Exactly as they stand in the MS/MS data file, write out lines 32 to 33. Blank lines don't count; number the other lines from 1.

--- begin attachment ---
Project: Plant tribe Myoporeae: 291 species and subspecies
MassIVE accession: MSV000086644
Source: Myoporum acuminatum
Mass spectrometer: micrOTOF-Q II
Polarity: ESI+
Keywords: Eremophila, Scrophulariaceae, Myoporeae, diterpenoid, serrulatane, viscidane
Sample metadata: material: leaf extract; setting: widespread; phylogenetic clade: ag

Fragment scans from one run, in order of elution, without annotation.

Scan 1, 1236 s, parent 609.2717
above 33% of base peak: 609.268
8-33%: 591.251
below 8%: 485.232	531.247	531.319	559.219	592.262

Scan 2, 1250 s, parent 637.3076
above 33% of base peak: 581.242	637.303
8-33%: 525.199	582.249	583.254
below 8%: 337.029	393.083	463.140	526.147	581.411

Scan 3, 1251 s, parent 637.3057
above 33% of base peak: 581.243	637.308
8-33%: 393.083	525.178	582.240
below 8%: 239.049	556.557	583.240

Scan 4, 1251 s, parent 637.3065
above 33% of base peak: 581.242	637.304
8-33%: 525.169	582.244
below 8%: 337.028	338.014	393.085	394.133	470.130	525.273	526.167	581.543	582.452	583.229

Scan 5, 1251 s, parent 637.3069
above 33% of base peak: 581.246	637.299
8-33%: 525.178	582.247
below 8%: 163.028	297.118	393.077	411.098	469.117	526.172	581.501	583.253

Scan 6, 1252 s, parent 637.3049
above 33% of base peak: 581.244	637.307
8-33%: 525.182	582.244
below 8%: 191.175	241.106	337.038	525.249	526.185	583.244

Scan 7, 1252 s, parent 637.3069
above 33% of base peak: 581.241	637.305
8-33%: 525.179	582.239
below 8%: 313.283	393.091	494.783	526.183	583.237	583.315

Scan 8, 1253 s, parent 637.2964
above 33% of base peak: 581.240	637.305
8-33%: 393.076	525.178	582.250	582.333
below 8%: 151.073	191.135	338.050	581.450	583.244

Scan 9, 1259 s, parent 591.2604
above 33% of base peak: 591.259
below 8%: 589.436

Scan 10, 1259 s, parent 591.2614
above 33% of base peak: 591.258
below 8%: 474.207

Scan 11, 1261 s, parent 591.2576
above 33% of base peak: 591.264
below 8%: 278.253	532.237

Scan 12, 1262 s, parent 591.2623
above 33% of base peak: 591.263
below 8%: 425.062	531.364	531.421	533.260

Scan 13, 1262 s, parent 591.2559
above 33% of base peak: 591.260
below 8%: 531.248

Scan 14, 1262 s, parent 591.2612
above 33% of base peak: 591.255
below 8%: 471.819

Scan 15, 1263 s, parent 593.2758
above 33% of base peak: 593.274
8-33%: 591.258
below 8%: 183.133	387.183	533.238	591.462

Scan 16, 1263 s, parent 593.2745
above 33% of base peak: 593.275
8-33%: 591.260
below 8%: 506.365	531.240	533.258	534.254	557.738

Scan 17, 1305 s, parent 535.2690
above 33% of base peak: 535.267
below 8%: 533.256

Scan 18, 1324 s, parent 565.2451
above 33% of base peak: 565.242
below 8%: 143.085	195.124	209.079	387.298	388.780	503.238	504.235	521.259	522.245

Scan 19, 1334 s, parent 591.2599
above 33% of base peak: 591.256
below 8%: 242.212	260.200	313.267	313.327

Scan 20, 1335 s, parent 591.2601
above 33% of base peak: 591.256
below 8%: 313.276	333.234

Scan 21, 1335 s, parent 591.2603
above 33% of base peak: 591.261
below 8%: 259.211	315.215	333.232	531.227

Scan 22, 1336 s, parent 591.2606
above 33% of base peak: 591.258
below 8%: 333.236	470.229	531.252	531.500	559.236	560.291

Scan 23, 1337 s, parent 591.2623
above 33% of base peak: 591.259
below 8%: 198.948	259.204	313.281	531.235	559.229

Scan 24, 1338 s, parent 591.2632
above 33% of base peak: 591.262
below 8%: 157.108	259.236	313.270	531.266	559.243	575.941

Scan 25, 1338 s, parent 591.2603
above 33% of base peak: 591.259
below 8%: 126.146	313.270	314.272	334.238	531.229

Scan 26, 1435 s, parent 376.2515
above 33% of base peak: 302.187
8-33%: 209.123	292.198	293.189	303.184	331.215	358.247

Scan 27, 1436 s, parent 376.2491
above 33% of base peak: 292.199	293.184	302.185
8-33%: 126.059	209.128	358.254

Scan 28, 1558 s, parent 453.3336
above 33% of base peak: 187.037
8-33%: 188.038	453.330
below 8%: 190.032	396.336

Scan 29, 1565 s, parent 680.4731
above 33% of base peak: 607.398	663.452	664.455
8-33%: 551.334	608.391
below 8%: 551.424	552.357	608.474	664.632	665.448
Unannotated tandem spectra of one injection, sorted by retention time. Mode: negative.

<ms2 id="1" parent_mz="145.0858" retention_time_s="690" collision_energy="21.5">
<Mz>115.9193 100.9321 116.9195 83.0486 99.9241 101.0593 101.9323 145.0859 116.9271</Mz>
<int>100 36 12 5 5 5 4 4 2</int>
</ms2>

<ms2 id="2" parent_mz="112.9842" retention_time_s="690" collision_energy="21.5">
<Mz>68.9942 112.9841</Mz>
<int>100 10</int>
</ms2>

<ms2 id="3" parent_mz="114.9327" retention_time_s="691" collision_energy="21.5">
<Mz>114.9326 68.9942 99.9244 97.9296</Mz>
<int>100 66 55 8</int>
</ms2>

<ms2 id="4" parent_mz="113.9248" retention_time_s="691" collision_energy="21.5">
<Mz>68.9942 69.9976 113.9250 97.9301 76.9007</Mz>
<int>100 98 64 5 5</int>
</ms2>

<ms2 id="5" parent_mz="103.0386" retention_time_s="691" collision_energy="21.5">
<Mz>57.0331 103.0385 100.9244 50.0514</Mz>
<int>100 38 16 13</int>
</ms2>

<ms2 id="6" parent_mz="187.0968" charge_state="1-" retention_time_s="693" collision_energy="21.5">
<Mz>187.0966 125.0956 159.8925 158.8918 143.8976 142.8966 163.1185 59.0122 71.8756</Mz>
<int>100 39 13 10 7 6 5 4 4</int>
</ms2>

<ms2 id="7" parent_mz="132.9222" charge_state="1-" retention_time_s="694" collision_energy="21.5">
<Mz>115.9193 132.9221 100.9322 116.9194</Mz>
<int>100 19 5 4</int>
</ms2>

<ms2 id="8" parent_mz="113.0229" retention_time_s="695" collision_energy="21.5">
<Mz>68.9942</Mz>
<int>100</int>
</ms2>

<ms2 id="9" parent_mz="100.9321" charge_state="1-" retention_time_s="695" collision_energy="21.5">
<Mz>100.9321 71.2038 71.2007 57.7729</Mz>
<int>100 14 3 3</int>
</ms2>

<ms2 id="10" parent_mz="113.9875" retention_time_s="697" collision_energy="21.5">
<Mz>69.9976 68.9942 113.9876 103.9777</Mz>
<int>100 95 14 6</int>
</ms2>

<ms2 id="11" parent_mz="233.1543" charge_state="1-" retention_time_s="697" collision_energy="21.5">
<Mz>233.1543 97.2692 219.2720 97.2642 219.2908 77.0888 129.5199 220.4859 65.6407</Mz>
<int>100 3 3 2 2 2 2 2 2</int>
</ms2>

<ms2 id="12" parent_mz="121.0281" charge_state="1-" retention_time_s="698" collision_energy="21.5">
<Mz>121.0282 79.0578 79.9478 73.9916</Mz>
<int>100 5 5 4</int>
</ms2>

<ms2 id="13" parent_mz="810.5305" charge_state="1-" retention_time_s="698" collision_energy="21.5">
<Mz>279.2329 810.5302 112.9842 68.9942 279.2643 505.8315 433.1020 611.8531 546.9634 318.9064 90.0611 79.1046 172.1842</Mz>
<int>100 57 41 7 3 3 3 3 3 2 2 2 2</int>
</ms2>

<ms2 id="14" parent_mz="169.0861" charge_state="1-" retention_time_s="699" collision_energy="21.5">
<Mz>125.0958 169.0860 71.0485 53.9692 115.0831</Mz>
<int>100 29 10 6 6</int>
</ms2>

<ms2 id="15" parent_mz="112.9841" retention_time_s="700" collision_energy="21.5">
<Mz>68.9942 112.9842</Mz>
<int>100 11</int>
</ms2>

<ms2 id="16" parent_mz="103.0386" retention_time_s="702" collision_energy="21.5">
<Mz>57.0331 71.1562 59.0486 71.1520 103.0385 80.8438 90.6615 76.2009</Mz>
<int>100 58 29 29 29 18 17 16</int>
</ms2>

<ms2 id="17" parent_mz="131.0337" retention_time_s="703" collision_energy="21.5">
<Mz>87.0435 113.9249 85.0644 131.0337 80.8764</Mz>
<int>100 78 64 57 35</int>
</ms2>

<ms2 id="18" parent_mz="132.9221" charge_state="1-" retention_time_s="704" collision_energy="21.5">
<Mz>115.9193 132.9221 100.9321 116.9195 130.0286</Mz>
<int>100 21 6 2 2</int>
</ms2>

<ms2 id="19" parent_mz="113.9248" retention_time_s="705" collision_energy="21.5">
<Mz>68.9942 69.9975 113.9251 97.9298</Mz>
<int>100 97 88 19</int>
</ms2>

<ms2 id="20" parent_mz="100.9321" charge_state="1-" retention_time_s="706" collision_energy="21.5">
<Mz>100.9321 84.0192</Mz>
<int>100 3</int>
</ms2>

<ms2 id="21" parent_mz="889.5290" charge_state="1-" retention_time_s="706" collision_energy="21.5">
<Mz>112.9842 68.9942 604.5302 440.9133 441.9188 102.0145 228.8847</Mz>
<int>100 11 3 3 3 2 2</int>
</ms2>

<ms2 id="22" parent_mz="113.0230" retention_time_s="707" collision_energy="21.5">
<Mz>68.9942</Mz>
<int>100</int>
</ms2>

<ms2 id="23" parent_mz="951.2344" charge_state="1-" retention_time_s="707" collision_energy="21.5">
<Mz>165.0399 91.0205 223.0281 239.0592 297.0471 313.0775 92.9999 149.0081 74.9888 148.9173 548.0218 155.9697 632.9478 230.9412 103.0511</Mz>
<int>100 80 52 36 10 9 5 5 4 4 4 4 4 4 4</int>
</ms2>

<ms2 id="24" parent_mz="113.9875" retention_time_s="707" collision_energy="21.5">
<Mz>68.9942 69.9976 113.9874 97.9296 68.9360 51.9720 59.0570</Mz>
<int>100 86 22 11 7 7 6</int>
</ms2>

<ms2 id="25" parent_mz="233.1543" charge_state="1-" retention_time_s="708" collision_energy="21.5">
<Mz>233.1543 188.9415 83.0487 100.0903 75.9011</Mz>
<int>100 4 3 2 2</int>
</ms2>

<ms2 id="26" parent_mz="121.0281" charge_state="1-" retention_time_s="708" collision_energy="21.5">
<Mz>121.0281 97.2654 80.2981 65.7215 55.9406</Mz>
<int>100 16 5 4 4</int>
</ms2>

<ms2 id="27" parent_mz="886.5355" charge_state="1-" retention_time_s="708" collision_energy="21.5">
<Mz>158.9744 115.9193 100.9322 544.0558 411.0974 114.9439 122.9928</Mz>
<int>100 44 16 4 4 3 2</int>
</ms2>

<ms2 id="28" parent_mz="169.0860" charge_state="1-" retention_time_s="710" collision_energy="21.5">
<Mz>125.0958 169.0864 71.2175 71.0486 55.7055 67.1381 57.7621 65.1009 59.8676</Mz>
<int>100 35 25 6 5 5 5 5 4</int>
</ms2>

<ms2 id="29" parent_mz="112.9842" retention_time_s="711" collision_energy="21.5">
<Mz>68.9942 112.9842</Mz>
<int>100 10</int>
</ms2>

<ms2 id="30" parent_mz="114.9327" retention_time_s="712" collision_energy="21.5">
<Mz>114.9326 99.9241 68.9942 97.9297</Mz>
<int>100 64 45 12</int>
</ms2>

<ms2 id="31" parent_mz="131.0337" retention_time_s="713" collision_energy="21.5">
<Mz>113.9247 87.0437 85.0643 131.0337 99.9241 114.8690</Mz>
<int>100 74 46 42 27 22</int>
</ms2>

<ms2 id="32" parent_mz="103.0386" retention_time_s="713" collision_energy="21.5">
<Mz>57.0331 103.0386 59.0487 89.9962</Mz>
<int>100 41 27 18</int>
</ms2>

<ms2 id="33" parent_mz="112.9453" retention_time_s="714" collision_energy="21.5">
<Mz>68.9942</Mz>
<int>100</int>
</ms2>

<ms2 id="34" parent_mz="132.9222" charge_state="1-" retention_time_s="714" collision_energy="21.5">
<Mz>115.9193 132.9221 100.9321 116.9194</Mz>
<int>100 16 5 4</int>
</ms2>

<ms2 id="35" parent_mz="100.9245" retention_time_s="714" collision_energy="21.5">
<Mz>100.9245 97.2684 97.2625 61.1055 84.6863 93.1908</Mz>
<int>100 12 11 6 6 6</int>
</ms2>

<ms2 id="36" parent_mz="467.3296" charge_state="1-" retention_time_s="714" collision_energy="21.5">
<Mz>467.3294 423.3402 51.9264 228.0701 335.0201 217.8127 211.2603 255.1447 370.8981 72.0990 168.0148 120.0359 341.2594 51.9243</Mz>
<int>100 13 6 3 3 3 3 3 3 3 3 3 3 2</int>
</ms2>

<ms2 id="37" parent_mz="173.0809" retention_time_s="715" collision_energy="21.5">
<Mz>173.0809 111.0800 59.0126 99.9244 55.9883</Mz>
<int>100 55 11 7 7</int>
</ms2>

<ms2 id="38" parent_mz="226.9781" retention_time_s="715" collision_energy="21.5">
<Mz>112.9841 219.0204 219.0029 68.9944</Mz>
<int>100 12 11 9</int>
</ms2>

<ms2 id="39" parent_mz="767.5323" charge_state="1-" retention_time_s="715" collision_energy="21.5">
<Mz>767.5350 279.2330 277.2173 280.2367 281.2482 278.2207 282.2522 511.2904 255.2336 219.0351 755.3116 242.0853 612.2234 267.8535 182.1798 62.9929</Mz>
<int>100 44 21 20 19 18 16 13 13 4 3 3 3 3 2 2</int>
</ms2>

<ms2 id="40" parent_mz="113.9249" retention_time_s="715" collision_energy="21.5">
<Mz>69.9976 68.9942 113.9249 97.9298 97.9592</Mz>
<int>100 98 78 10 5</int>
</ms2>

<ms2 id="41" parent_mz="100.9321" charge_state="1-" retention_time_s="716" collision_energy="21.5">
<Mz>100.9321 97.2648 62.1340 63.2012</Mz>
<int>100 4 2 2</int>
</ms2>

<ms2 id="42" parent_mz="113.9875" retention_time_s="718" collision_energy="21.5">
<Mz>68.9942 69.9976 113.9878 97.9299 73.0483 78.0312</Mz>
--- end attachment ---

below 8%: 191.175	241.106	337.038	525.249	526.185	583.244

Scan 7, 1252 s, parent 637.3069